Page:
El Niño warmth continued during January 2016
As they were in December, waters across the tropical Pacific Ocean continued to be much warmer than average in January 2016, suggesting* that El Niño still had a grip on the basin.
This image shows satellite sea surface temperature departure for the month of January 2016. Colors show where average monthly sea surface temperature was above or below its 1981-2010 average. Blue areas experienced cooler-than-usual sea surface temperatures while areas shown in red were warmer than usual. The darker the color, the larger the difference from the long-term average.
The unusual warmth is coupled with a slowdown of the easterly trade winds, increased rainfall in the central tropical Pacific, and a drop in surface air pressure there. These disruptions to the normal air movements in the tropics affect the mid-latitude jet streams, which is how El Niño can affect the weather in the United States and other parts of the world.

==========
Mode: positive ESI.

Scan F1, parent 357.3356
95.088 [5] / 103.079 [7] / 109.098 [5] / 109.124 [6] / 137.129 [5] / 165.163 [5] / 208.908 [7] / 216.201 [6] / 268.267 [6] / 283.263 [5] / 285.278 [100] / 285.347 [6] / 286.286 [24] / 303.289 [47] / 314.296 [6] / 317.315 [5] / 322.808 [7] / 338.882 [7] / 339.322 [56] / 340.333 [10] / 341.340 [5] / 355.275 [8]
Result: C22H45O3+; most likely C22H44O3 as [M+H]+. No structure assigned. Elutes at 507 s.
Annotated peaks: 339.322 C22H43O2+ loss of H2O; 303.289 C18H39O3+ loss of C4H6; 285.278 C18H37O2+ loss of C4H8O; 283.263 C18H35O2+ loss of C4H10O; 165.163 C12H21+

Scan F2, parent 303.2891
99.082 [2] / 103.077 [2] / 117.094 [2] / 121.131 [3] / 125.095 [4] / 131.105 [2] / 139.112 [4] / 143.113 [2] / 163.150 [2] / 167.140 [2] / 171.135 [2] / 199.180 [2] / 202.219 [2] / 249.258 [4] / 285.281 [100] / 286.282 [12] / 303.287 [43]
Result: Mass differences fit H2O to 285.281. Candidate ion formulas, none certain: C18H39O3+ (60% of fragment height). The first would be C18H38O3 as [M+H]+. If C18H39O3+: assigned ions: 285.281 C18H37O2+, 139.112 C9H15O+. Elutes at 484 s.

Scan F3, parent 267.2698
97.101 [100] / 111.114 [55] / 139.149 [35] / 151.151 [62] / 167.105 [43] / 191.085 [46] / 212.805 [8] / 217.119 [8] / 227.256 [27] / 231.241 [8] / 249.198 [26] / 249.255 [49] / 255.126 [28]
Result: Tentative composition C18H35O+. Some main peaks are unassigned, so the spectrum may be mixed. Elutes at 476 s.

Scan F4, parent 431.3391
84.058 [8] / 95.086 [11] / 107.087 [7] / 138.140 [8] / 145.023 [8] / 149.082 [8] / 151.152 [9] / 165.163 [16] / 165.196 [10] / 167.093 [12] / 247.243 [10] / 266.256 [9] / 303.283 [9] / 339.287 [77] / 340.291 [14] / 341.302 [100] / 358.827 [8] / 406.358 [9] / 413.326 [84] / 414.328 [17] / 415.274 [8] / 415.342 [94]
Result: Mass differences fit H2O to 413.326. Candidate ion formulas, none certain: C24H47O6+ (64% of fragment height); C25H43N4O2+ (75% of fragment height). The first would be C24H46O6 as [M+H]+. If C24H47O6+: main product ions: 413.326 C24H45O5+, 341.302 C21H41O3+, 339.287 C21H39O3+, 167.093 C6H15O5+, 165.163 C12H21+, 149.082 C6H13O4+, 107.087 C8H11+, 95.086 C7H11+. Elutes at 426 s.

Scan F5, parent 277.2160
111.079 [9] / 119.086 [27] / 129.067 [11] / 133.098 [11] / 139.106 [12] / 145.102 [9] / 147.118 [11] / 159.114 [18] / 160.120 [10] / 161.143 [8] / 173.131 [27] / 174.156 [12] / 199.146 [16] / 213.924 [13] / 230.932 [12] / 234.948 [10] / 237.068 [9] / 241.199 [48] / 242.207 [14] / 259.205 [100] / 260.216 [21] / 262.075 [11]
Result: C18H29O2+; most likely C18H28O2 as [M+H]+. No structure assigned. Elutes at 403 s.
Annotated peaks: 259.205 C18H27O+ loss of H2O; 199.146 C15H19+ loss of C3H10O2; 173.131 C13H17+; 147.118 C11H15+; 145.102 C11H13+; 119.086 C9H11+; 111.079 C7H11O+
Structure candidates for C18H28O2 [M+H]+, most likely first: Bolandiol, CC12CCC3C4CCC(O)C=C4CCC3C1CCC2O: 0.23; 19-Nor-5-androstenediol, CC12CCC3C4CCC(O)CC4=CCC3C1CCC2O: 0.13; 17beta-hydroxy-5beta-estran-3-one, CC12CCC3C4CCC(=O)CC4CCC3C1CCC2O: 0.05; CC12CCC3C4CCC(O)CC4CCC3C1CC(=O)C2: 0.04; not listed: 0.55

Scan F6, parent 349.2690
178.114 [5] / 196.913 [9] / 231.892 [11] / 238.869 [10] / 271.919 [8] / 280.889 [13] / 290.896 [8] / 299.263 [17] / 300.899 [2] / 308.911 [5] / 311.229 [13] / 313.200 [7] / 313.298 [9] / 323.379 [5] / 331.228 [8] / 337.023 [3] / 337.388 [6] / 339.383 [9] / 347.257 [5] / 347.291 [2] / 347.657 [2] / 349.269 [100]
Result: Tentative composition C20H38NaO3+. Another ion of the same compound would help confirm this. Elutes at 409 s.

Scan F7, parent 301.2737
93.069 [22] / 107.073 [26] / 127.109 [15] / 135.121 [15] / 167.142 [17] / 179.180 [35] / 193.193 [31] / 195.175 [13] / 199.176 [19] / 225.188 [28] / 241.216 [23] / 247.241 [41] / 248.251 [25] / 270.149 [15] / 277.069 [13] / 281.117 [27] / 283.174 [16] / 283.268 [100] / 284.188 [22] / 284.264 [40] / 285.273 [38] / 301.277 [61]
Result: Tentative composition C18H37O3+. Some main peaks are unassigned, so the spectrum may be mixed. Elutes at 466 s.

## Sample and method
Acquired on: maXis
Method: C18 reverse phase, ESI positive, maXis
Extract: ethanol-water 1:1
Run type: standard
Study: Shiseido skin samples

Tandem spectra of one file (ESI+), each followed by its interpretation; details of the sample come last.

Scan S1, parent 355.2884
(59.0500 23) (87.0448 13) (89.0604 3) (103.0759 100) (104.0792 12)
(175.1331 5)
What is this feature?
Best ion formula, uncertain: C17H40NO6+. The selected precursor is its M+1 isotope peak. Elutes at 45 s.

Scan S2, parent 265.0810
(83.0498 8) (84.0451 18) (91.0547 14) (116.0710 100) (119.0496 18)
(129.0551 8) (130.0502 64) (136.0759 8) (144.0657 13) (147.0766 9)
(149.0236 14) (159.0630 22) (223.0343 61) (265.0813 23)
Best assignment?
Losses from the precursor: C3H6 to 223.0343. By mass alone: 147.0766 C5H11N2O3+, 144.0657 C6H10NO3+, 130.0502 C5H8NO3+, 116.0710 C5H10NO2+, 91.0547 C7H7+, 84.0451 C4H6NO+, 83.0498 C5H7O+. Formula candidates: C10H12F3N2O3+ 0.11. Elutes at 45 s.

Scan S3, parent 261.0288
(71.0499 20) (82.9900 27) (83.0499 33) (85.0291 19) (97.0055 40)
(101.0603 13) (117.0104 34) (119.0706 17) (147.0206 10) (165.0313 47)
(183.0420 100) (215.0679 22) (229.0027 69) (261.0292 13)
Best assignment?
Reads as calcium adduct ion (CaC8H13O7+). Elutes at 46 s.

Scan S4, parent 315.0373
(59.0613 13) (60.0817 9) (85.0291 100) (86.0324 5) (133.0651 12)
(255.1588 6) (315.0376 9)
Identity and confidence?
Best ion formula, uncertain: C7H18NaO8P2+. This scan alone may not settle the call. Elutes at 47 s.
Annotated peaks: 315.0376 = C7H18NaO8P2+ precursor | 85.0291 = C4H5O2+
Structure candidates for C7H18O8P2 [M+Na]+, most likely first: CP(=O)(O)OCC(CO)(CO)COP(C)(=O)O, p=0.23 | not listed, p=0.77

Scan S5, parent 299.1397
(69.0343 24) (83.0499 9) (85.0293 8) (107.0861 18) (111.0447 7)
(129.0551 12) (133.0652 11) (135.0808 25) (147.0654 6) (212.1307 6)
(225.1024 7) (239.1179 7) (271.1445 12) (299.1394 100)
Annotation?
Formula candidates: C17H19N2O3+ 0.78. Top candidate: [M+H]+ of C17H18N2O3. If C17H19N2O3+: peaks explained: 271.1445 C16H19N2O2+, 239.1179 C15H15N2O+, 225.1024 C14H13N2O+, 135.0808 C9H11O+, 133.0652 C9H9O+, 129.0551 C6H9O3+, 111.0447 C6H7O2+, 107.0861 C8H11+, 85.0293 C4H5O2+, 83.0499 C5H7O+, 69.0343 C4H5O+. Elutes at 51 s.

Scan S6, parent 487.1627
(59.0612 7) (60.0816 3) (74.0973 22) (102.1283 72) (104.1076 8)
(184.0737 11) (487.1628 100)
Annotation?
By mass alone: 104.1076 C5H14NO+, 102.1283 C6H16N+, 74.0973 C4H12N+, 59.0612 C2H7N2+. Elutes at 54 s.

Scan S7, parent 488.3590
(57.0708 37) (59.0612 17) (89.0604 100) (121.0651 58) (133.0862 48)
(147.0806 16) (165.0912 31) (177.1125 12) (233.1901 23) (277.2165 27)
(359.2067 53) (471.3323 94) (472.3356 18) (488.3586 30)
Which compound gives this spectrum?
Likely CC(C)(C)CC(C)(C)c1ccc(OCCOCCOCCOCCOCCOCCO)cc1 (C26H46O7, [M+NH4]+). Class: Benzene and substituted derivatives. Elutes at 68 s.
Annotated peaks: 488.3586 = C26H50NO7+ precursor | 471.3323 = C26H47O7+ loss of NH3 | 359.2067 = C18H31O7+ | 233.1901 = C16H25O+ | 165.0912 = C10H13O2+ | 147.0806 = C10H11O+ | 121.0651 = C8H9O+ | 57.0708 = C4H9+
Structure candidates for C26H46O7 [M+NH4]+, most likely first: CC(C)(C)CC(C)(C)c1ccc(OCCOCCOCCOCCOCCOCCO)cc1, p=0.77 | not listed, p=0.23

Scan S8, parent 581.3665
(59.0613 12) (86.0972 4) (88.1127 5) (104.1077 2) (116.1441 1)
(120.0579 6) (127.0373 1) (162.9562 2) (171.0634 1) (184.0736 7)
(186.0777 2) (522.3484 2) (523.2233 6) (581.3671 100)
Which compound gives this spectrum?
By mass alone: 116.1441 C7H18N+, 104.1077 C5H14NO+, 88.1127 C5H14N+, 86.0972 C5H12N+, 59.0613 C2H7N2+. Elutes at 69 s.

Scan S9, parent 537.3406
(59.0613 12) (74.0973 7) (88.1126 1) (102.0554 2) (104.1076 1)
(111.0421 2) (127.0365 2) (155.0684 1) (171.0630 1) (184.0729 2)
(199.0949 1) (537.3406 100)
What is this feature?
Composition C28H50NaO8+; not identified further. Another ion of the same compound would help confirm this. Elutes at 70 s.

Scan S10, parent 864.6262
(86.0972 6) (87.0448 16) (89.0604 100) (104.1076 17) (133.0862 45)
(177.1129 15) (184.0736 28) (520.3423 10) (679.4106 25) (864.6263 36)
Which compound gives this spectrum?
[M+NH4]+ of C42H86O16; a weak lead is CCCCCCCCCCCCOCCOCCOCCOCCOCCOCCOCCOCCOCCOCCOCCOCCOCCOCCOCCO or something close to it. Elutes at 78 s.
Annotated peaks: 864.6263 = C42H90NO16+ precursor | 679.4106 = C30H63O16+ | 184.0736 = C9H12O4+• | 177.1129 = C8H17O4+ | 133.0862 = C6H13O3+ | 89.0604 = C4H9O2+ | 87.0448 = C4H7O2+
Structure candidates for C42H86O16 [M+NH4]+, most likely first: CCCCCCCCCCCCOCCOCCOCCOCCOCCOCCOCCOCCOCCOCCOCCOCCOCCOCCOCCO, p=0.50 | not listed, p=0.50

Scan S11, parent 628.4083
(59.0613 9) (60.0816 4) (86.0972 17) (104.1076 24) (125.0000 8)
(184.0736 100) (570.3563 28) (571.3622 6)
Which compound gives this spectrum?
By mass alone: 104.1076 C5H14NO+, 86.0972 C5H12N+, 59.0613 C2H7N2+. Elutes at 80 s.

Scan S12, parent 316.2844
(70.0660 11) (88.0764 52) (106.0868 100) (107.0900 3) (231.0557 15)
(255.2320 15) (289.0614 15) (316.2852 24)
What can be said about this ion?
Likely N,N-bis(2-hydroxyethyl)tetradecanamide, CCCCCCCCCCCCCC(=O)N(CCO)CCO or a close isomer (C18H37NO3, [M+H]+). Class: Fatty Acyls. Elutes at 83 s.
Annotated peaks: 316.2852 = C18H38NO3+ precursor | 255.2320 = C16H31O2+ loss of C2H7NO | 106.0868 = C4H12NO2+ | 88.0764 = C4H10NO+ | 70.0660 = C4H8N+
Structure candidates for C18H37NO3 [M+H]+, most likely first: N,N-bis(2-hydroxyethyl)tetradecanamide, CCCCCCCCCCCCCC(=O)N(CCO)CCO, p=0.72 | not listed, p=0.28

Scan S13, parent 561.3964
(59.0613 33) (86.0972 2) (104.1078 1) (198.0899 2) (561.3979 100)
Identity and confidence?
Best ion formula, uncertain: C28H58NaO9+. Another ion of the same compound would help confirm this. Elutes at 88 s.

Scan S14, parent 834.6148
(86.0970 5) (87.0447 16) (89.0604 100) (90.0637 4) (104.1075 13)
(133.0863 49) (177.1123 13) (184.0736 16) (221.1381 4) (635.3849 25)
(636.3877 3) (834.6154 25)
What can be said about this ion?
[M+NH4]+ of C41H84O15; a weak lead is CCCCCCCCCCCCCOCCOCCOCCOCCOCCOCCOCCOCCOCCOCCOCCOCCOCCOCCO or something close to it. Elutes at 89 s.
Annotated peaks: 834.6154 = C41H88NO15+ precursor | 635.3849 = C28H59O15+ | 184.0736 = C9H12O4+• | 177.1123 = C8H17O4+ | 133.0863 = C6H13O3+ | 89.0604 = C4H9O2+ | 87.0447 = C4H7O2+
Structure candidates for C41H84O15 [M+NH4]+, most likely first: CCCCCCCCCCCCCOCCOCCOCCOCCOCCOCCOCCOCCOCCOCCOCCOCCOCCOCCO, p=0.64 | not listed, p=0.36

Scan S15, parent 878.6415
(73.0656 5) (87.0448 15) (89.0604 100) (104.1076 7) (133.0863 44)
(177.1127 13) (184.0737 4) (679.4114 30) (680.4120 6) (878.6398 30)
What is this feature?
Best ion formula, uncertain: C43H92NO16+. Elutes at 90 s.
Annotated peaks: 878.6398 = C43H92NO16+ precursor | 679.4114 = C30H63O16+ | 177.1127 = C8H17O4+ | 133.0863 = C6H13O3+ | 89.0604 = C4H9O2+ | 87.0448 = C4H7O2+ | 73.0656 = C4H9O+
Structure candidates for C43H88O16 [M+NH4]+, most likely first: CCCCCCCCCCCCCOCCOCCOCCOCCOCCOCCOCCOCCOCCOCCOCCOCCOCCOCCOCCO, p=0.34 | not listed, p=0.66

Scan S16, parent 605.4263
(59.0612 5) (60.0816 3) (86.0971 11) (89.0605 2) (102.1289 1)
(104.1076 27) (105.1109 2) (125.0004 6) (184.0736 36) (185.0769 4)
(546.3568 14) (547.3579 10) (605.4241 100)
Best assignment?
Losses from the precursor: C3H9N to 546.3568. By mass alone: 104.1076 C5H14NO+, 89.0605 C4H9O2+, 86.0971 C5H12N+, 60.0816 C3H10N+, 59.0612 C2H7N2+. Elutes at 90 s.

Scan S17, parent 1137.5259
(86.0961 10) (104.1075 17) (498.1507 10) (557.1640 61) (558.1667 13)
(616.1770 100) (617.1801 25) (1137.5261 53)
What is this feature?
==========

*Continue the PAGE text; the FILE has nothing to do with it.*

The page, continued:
This high-resolution map is based on a dataset that combines in situ measurements with near-real-time satellite observations. A map like this one provides a detailed, up-to-date view of what oceans look like at any point in time, which is helpful for monitoring how an event is evolving and for providing starting data to (scientists say initialize) forecast models. These data are not, however, the best choice for producing historical rankings of event strength because satellite data from different eras can have subtle differences that are hard to account for. Instead, scientists use carefully pieced together historical data sets.
Forecasters expect the sea surface temperature anomalies in the tropical Pacific to decrease gradually over the next several months, and they forecast a transition to neutral conditions by the late spring or early summer. For more El Niño updates, follow the Climate.gov ENSO blog or read the latest monthly El Niño advisory update from the NOAA Climate Prediction Center.
*Correction–Feb 2, 2016. Based on preliminary information, this post originally stated that the strong El Niño described in our previous (December) update continued in January; however, NOAA's official ENSO update that considers all relevant climate indicators will not be available until Feb. 11, 2016, so the exact strength of the ongoing event has not been officially determined.